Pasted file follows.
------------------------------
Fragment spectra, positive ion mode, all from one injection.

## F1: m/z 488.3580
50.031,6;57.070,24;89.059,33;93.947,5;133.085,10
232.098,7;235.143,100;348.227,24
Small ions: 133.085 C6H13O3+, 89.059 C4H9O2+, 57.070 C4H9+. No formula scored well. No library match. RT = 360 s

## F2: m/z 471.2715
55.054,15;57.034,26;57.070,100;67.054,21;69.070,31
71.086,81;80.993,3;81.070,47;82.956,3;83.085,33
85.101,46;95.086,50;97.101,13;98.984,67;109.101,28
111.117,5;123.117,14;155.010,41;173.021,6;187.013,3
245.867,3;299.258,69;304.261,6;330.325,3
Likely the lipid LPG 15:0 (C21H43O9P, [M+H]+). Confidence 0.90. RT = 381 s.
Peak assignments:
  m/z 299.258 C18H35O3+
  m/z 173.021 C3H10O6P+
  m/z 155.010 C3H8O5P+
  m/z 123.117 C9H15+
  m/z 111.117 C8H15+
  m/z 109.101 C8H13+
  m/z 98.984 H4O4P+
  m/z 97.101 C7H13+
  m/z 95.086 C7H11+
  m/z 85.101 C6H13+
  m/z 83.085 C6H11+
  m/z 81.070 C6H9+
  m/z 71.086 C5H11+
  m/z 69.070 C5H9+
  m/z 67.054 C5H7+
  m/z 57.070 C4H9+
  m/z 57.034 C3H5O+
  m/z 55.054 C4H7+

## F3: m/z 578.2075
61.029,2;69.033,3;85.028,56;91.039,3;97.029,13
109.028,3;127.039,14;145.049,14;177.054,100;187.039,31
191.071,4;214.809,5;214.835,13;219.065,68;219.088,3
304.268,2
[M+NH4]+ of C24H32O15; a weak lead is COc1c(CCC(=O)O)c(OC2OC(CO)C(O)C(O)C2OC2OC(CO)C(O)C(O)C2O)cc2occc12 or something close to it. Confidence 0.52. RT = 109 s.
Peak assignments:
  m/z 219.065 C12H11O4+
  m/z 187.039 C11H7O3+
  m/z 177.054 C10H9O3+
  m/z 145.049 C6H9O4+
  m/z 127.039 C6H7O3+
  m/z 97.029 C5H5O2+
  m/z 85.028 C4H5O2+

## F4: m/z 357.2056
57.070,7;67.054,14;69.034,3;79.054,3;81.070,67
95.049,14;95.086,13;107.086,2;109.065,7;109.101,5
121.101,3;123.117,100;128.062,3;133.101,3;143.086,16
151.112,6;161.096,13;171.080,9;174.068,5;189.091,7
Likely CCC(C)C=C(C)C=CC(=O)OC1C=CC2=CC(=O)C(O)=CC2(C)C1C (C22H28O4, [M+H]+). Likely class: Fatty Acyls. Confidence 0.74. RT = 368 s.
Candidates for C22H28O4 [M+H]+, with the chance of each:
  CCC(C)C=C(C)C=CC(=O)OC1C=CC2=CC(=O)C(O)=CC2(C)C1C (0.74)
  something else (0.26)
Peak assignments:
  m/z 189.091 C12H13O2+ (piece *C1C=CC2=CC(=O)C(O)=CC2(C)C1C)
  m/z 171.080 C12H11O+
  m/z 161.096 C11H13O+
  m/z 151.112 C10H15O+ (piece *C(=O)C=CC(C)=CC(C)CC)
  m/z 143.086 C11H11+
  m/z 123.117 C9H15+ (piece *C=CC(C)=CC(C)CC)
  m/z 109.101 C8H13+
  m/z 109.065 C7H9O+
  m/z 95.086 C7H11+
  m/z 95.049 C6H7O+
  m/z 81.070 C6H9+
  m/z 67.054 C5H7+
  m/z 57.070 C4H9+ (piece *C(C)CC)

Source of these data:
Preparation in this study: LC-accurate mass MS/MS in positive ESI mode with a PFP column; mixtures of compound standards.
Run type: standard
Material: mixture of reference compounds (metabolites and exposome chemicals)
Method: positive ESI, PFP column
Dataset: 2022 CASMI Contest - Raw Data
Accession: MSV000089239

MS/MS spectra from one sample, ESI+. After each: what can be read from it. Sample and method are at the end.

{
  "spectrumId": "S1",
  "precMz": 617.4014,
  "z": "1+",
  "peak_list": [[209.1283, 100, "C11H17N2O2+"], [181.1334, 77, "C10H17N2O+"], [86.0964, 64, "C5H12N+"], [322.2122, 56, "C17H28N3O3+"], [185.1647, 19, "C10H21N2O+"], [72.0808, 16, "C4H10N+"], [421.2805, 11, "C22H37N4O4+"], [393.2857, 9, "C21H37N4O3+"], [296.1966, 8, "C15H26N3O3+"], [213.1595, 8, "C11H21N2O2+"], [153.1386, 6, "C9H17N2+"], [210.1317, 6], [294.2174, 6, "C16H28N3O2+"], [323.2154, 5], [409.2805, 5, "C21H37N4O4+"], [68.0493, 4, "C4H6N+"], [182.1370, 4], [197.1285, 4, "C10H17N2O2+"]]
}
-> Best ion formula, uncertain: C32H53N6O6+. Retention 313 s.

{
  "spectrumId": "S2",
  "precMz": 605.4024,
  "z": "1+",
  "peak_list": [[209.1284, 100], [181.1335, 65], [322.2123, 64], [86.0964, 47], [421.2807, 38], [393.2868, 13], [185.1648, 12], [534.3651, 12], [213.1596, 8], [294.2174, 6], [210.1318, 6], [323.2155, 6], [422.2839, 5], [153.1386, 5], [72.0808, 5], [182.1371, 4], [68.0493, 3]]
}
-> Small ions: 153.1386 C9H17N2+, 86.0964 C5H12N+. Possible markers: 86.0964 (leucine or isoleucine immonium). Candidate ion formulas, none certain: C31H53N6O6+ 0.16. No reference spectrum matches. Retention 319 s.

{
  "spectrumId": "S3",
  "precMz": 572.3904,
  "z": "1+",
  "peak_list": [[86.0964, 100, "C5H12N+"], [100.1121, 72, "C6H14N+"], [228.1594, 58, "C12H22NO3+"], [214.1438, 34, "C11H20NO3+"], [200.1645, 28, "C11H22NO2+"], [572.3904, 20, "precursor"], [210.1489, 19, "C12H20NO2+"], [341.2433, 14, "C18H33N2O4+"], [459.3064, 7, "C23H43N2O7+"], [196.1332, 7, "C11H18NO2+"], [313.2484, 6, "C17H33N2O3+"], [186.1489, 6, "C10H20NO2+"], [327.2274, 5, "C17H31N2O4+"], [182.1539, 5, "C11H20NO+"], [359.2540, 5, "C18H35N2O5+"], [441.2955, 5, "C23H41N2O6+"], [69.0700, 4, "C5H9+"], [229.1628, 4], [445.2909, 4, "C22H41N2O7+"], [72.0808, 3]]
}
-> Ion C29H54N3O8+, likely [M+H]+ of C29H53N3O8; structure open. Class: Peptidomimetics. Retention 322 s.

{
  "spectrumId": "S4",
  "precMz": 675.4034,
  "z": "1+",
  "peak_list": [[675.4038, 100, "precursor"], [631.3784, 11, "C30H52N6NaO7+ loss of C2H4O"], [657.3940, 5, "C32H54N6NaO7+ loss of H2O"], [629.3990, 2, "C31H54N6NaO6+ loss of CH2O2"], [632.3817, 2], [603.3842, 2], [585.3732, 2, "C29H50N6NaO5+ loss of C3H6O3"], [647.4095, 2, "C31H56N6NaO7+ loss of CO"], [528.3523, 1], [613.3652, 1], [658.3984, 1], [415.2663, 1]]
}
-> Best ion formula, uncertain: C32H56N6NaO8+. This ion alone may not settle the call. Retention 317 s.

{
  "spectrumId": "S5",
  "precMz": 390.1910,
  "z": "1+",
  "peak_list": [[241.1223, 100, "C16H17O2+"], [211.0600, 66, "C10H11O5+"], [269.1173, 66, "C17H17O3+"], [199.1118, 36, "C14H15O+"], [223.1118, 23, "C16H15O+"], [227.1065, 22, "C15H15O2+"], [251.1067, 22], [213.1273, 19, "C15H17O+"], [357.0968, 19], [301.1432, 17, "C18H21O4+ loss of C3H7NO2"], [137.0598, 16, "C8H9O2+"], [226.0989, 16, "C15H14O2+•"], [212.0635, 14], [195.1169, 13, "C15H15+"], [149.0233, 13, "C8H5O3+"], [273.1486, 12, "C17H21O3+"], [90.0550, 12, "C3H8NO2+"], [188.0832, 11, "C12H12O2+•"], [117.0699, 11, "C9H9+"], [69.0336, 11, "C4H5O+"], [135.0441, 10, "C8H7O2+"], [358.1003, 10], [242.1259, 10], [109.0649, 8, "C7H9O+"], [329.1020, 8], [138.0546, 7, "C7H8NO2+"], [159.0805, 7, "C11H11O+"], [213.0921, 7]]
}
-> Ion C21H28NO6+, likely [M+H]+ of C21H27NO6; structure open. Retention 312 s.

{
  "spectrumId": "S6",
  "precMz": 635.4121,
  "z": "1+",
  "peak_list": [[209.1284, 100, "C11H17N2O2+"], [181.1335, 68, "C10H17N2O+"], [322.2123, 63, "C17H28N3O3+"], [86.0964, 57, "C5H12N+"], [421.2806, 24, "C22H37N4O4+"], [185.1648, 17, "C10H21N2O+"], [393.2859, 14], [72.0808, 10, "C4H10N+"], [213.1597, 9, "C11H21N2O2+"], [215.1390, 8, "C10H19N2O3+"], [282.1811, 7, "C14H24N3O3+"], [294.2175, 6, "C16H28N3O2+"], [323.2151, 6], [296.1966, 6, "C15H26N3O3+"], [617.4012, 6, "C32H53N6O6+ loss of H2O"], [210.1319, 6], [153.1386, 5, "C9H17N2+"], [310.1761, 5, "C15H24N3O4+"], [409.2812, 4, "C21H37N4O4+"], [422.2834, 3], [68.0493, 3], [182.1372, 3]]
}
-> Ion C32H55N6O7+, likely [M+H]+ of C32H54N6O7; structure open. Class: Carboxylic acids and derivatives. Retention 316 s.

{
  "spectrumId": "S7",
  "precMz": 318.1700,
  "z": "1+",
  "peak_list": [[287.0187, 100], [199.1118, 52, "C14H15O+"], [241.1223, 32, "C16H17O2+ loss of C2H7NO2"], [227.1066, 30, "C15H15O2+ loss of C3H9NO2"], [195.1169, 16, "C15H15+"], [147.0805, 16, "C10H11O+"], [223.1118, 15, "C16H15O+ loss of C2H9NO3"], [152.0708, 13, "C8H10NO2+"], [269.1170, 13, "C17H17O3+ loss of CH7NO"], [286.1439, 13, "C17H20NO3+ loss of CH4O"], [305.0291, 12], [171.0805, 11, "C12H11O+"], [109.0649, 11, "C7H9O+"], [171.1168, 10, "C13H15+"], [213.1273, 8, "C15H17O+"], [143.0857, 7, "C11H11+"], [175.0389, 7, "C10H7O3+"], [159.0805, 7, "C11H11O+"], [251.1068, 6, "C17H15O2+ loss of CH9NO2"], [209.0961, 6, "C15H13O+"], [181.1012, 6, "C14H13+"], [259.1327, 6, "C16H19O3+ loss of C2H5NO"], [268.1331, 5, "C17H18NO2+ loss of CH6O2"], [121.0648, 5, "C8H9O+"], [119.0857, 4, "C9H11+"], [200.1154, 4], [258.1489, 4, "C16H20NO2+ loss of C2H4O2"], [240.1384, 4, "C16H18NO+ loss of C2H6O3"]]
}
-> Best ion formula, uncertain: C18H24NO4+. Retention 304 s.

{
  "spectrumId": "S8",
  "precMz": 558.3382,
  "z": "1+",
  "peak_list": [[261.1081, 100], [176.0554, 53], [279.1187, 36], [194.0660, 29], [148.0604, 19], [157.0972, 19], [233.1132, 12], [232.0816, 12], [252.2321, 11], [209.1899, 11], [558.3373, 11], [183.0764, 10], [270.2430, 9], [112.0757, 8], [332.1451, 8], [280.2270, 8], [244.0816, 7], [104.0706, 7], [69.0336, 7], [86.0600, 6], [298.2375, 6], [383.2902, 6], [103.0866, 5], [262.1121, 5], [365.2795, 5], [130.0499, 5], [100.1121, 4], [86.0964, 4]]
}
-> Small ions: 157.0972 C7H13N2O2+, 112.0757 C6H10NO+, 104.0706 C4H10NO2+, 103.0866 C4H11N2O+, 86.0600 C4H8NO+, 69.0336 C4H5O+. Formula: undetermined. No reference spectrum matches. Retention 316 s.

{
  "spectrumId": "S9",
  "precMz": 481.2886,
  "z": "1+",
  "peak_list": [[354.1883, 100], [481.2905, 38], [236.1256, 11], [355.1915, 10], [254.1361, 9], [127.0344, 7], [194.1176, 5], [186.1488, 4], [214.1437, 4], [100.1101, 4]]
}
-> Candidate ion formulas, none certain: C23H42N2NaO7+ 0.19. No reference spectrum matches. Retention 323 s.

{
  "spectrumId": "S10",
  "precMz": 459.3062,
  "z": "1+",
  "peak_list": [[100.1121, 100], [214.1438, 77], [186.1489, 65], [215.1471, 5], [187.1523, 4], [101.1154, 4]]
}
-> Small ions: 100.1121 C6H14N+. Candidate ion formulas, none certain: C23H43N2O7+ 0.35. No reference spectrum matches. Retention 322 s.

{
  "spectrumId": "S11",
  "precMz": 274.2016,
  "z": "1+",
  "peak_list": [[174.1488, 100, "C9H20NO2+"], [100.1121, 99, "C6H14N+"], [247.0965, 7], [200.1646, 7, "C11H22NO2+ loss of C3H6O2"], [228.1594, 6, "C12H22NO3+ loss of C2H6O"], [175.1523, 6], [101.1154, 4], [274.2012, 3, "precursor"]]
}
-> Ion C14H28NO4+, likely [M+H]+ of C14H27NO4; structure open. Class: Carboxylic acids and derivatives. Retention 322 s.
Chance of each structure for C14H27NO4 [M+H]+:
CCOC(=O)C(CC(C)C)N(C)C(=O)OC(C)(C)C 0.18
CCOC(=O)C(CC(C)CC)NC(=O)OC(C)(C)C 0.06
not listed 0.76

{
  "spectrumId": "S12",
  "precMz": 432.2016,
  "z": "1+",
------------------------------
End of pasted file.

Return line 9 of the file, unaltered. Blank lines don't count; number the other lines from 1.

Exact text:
85.101,46;95.086,50;97.101,13;98.984,67;109.101,28